ENHANCEMENT OF POLITICAL STABILITY
One of the primary arguments in favour of a single-term tenure is the potential for enhanced political stability. In the current “win-at-all-cost” system, elected officials often spend a significant portion of their tenure and resources preparing for re-election campaigns, sometimes even while just commencing their initial mandate. This constant focus on re-election often distracts from the pressing issues of governance facing the nation. Nigeria, as I have said again and again, using my OZEKPEDIA Neologism, merely practise “ELECTIONOCRACY” and not Democracy. “ELECTIONOCRACY ” is a system of government where elections are held as a ritual, at intervals of 4 years in Nigeria, with the emergent elected or selected leaders, rather than giving the electors dividends of democracy, merely stabilise themselves in power, commence primitive acquisition of wealth and forget the electorate that elected the leaders in the first place. They then begin another round of campaigns, after pretending to work for two years. They are already looking forward to the next election when the electorate has not benefited from any democratic dividends from their first term. To avoid this fixation with elections round the year, a single-term tenure would eliminate the need for elected officials to campaign round the clock for re-election. This will allow them to focus their entire term of office on governing effectively. This would also most likely lead to more coherent and consistent policies, as politicians would not need to make short-term decisions to appease voters and donors, only for immediate successors to cancel such projects and start their own.
FOSTERING ACCOUNTABILITY AND TRANSPARENCY
Accountability and transparency are the cornerstone of good governance. However, in Nigeria’s current warped political system, accountability and transparency are more often than not compromised on the altar of politicians prioritizing personal and party interests over those of members of the public just to secure re-election. Single-term tenure, it is argued, would encourage greater accountability and transparency during the one term in office. This is because the office holder knows full well that he either sinks or swims with his only available single term.It will eliminate the unfair advantage enjoyed by an incumbent in terms of access to the levers of power – particularly economic power (which is more often than not, derived from the public till or State resources). Click To Tweet
Without the looming spectre of re-election, elected officials would have more freedom to make critical and sometimes, painful decisions that are genuinely in the best interest of their constituents. Additionally, the public would have a clearer basis to evaluate their performance since they may never have the opportunity to run for re-election again and make the usual banal and empty political promises.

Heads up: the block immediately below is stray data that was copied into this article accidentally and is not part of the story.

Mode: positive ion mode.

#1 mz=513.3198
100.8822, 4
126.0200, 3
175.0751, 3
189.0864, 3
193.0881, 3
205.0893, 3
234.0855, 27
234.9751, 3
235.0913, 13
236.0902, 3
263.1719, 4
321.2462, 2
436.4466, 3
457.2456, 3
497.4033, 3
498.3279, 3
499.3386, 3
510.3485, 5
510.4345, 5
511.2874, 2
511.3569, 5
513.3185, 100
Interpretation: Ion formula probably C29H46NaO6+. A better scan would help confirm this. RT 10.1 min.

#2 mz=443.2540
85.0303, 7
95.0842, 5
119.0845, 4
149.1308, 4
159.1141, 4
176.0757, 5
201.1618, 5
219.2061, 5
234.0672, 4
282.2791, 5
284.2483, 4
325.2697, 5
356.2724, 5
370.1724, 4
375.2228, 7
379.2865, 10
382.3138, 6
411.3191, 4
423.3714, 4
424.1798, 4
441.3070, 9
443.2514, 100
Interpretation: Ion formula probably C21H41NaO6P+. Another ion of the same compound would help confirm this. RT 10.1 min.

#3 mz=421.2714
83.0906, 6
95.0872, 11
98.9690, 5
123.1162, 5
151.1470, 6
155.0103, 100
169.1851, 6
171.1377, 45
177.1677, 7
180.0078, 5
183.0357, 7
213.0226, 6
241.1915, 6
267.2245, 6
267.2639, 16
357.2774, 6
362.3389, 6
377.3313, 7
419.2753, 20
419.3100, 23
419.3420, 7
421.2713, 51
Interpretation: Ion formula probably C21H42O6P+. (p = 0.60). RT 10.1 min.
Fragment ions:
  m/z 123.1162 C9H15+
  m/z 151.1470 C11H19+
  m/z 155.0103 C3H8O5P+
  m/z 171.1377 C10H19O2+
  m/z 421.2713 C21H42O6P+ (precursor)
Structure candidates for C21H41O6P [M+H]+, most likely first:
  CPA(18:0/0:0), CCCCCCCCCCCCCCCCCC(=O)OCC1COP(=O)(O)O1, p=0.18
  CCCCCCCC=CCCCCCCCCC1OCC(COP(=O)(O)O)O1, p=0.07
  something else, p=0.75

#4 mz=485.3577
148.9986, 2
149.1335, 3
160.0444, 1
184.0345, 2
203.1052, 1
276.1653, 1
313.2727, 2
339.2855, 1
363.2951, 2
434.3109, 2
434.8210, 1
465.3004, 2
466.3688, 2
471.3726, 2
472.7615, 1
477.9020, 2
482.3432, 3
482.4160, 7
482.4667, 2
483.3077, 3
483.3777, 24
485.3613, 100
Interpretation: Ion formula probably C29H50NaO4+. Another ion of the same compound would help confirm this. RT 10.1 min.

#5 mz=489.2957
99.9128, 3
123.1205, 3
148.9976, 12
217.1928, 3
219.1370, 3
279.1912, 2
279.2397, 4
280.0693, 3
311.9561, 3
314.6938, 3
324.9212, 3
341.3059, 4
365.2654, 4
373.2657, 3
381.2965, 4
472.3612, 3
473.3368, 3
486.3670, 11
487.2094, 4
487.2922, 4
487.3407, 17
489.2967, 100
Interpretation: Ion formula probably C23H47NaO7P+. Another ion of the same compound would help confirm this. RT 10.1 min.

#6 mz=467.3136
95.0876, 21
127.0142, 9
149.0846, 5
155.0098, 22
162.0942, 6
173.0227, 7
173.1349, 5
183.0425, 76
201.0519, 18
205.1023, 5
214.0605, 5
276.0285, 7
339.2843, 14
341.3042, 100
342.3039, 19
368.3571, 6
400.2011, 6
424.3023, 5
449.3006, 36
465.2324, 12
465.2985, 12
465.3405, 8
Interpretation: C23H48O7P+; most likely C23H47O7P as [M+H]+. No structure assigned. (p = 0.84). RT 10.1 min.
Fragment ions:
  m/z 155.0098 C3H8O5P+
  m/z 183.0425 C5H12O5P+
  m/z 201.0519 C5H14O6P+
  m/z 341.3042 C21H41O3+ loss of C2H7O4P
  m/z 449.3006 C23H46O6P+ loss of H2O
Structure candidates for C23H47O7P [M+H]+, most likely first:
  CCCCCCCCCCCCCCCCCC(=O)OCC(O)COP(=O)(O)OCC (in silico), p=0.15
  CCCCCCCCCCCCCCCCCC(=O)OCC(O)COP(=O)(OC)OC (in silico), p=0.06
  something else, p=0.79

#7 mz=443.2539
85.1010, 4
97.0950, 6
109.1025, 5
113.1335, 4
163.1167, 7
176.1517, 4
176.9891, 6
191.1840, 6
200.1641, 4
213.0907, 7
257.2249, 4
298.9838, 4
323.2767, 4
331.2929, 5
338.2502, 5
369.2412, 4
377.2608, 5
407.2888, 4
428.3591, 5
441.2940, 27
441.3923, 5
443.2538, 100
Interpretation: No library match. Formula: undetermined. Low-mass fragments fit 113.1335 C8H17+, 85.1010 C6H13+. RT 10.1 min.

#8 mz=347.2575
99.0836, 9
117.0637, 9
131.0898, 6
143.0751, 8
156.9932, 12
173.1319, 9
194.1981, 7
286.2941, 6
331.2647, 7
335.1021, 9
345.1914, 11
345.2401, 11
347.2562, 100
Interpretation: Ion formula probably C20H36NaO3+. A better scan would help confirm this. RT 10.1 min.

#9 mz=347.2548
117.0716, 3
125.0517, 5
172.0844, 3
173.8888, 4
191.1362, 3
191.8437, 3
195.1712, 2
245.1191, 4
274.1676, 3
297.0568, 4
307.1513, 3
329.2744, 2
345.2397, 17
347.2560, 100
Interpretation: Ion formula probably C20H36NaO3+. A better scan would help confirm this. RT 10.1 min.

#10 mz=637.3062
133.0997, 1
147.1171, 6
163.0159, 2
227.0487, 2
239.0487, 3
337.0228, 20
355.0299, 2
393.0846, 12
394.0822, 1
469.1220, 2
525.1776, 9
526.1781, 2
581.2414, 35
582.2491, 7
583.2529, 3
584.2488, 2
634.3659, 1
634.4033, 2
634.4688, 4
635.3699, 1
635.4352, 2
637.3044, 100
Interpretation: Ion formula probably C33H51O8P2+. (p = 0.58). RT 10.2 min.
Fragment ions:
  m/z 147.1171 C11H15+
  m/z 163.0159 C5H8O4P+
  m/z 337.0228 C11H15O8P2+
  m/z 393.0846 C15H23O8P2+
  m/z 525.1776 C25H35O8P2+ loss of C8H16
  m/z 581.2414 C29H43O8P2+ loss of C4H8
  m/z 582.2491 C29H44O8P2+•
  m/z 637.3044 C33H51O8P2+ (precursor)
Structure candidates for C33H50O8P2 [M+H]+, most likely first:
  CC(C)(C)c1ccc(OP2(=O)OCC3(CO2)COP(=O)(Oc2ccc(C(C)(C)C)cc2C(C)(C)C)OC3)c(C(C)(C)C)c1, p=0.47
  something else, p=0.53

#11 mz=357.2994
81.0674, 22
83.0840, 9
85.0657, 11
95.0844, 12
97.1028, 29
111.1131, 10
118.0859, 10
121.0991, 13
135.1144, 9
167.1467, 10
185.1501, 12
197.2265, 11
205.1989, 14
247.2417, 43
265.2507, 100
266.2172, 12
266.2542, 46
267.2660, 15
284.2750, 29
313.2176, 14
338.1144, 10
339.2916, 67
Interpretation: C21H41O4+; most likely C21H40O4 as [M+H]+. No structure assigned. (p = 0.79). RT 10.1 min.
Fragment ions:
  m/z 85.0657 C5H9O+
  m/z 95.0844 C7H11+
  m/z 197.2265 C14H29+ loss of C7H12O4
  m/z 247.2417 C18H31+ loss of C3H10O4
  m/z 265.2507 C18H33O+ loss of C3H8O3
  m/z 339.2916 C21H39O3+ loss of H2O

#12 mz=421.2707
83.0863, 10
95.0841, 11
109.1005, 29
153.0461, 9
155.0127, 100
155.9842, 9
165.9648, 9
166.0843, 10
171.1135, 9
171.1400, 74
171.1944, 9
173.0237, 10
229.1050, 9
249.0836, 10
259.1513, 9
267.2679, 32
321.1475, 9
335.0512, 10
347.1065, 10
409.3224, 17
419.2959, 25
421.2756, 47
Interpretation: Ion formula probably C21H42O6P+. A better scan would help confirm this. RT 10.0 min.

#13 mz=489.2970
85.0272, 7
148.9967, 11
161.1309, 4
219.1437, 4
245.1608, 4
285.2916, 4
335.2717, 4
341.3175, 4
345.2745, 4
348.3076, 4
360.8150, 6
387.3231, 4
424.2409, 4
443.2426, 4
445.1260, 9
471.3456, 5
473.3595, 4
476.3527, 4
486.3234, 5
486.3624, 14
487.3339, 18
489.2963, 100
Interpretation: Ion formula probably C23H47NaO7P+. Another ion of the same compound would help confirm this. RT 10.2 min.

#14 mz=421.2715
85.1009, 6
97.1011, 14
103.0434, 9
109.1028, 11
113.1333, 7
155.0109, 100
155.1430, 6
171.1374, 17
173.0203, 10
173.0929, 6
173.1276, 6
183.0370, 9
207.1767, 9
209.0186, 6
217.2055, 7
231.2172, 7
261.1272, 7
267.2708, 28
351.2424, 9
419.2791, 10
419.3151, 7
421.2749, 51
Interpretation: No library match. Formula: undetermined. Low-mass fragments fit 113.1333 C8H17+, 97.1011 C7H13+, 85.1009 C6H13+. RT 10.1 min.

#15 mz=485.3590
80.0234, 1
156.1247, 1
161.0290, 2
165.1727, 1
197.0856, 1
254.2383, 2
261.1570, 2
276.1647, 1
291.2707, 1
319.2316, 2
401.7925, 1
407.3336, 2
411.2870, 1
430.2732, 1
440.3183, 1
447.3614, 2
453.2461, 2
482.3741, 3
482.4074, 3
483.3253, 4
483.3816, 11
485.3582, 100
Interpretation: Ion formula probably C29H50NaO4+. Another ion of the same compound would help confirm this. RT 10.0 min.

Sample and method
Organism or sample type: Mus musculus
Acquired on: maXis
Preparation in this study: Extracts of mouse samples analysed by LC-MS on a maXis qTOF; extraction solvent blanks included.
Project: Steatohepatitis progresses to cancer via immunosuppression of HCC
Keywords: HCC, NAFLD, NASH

Nigeria’s electoral processes are unduly capital and resource-intensive. Conducting elections, especially on a national scale, requires a huge allocation of funds and manpower. With elections happening less frequently due to single-term tenures, the country could save substantial resources and plough them toward more meaningful projects. These saved resources could be redirected towards critical areas such as healthcare, education, capacity building, youth and infrastructural development, and poverty alleviation, ultimately benefiting the citizens and improving their quality of life.
AVOIDANCE OF POLITICAL RANCOR
The divisive experience of countries like Kenya, in 2003 and other African countries such as Zimbabwe, Cameroon, the Gambia, Cote d’Ivoire, and, more recently – Gabon, Niger, Burkina Faso, and Mali have shown that attempts by unpopular Presidents to perpetuate themselves in power, some by way of birthright, primogeniture by way of hereditary succession, in total defiance of either the law (through bogus constitutional amendments), or subversion of the popular will of the people, as expressed through the ballot, have often resulted in unsalutary, and at times, violent outcomes: civil unrests; insurrections; and even military coups. A single fixed-term (provided it is scrupulously adhered to, of course) is a viable option in forestalling such national risks of needless uprisings and internal schisms.
Nigeria has, even in the recent past, unfortunately, experienced its fair share of electoral violence and manipulation of the people’s will. One major reason behind this recurrent violence is anchored on the intense and unhealthy competition for political power, especially during the four-yearly ritual re-election campaigns. In a single-term tenure system, the motivation for such “I-must-grab-power” violence diminishes significantly since such politicians will not need to vie for re-election.
Thus, by reducing electoral violence and turbulent electioneering, single-term tenure could foster a more predictable and stable political environment. A conducive political environment will in turn encourage a peaceful polity, foreign investment, economic growth, and social development.
ENCOURAGEMENT OF MERITOCRACY
Under the current political system of bootlicking, ego massaging, sycophancy, and toadiness, political leaders often prioritize loyalty to their party and financial backers when considering appointments to key positions. This often results in prebendalism, cronyism, nepotism, favouritism, leading to the appointment of unqualified individuals. Appointment of such second, third, and fourth electoral elements usually results in ineffective governance. In a single-term tenure system, politicians may be more inclined to prioritize merit and competence over loyalty, since there would be no second bite at re-election. This shift towards competence, capacity, and meritocracy ultimately leads to better and more productive governance, as leaders would more likely appoint individuals with the requisite skills and expertise to manage various sectors of the government effectively; even where such persons are not members of their political party.
MITIGATION OF CORRUPTION